How will IFRS 15 Revenue from Contracts with Customers impact the aged care sector?

The International Accounting Standards Board (IASB) published IFRS 15[1] Revenue from Contracts with Customers in May 2014 effective for reporting periods commencing on or after 1 January 2018 for for-profit entities and 1 January 2019 for not-for-profit entities in Australia.  During December 2016 the Australian Accounting Standards Board also released AASB 1058 Income of not-for-profit Entities effective for the same date as IFRS 15.  There has been considerable debate as to how these two new accounting standards interact with each other and also the likely impacts. 

Aged care businesses operate in both the for-profit (FP) and not-for-profit (NFP) sectors. We recommend those operating in the not-for-profit sector refer to the ‘Simplifying income recognition for not-for-profit entities’ May 2017 with regard to the likely impacts of AASB 1058.
This article highlights key issues entities in the aged care sector may face when adopting IFRS 15. These are:

  1. Government grants for NFP entities
  2. Government Subsidies (ACFI Funding)
  3. Client Fees (Daily Fees etc)
  4. Home care including NDIS payments
  5. Monthly Accommodation Bond Drawdowns
  6. When should variable consideration associated with a contract be recognised

1. Government grants for NFP entities
The interaction between AASB 15 and AASB 1058 now requires entities who receive government grants to decide whether these grants need to be accounted for under AASB 15 or AASB 1058.  To do this they must establish whether the government grants received contain sufficiently specific and enforceable obligations. 

AASB 1058 states:
‘IFRS/AASB 15 applies if the consideration is solely performance obligations under an enforceable contract and sufficiently specific to enable determination as to when the obligations are satisfied’
Since all other government grants will be accounted for under AASB 1058, using different accounting principles, whether a grant contains enforceable and sufficiently specific obligations will be a critical judgement those in the not-for-profit sector must make.
 

Example (based on example 6 in AASB 1058 illustrative examples):

Part A
Healthy Oldies runs an aged care facility in Melbourne.  Healthy Oldies is a NFP organisation and receives a government grant of $2.4 million on 31 May 2020, which is refundable if the money is not spent in the period 1 July 2020 to 30 June 2021.

The agreement does not specify the services that the grant must be used for.
Healthy Oldies analyses the terms of the grant agreement and notes:

  • the agreement is enforceable as the grantor can enforce its rights in the contract to require Healthy Oldies to return the cash of $2.4 million if Healthy Oldies does not spend the amount in the year ending 30 June 2021;
  • the required use of the funds to further the entity's objectives is not sufficiently specific to know when goods or services have been transferred and the obligation satisfied; and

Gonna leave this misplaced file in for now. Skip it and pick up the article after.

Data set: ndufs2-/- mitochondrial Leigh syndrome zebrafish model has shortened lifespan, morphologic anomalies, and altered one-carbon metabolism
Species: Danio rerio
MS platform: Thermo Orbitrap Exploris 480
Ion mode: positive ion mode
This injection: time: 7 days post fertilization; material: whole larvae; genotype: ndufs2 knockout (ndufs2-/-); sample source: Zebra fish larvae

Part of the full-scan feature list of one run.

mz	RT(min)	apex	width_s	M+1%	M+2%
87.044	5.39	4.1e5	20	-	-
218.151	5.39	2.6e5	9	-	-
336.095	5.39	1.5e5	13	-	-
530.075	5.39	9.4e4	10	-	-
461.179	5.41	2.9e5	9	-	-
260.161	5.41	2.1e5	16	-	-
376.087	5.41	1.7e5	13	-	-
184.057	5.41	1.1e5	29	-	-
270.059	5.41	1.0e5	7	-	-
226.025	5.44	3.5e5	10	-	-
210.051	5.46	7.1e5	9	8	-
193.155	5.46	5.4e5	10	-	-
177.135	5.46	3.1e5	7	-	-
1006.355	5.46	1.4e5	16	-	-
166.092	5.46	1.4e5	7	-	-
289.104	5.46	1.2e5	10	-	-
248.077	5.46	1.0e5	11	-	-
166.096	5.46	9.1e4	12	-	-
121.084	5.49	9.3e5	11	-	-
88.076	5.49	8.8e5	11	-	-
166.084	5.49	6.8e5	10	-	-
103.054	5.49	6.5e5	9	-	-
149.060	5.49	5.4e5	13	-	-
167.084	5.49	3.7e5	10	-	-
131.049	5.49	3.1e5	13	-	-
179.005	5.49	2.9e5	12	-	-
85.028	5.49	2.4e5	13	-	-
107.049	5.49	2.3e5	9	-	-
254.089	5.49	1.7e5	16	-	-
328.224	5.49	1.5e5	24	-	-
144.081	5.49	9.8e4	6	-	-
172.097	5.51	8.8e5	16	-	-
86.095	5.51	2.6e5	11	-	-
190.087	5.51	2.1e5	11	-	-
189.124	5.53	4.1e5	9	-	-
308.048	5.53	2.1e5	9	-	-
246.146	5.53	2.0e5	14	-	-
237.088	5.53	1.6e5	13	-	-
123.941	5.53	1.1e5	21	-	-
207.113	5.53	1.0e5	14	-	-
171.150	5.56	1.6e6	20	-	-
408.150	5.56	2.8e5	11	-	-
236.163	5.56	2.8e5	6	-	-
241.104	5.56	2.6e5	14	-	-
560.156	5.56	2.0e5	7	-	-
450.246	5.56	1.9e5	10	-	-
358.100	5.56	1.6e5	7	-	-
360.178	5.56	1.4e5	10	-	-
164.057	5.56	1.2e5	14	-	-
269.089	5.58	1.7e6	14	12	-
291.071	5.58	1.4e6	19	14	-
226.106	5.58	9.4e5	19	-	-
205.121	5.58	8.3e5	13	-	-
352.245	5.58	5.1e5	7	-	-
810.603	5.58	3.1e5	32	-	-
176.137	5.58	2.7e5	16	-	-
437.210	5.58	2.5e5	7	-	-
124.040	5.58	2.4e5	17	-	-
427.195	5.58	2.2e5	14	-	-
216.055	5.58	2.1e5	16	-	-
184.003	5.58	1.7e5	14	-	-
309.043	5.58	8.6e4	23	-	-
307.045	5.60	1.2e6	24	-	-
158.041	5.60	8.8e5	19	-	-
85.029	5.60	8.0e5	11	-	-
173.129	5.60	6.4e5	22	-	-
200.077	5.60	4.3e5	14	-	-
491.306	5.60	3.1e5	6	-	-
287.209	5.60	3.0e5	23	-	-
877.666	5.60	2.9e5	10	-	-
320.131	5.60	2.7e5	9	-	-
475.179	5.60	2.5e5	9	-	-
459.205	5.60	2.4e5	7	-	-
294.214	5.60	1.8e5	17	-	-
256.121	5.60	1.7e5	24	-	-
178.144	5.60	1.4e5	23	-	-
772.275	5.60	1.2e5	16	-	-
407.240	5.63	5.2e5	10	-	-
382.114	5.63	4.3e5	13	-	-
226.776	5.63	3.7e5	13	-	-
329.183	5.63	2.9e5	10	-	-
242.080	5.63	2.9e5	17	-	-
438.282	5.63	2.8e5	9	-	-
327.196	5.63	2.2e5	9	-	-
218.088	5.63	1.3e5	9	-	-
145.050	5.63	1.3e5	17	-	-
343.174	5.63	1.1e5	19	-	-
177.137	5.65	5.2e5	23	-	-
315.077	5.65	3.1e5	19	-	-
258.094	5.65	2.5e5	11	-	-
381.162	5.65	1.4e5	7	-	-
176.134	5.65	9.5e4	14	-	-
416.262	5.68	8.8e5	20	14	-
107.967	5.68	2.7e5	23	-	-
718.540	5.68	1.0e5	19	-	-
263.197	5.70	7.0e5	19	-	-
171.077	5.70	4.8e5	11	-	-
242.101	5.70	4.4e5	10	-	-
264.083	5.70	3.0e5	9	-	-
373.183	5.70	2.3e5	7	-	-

• the time restriction on use of the funds is not sufficiently specific of itself to create a performance obligation to transfer goods or services to the grantor or a third party so that it can be identified when the obligation is satisfied. When funds have been commingled with other funds, such as general purpose funds, used to fund administrative services as well as those related to the objectives of the entity, it is not possible to reliably determine what transfer of goods or services may have occurred using the specific funds. The time restriction is also not sufficiently specific of itself to create a constructive obligation.

Consequently, Healthy Oldies concludes that the transaction is not a contract with a customer as defined under AASB 15. Because the $2.4 million grant is an asset the entity acquired for no consideration to further its objectives, the grant is within the scope of AASB 1058.

Healthy Oldies recognises income of $2.4 million in accordance with paragraph 10 of AASB 1058 on 31 May 2020 on recognition of the financial asset in accordance with AASB 9.
 
Part B
The government is trying to improve health outcomes in aged care facilities across Australia.  Assume the same facts as part A above except the grant specifies that the funds must be spent providing 24,000 in house doctor visits for the year ending 30 June 2021 to residents of Healthy Oldies.

Based on the facts and circumstances outlined above, on gaining control of the grant of $2.4 million, Healthy Oldies concludes its agreement with the grantor is a contract with a customer as defined in AASB 15.
This is on the basis that:

  • the agreement is enforceable (refer to paragraphs F11–F19 of AASB 15), as the grantor can enforce its rights in the contract to require Healthy Oldies to return the funds if Healthy Oldies does not fulfil the specific performance obligations under the contract (ie by providing the required number of in house doctor visits); and
  • Healthy Oldies’ obligation to provide the specific services (the required number of in house doctor visits in 2020/21) in return for the consideration from the grantor is sufficiently specific to determine when the obligation is satisfied, as it will be clear at the end of the period whether the required number of doctor visits have been provided (refer to paragraph F20 of AASB 15). The services are also provided to third parties and not consumed by Healthy Oldies.

Accounting treatment
In accordance with paragraph 9, the related amount for the $2.4 million is accounted for by Healthy Oldies as a contract liability in accordance with AASB 15 on recognition of the financial asset in accordance with AASB 9.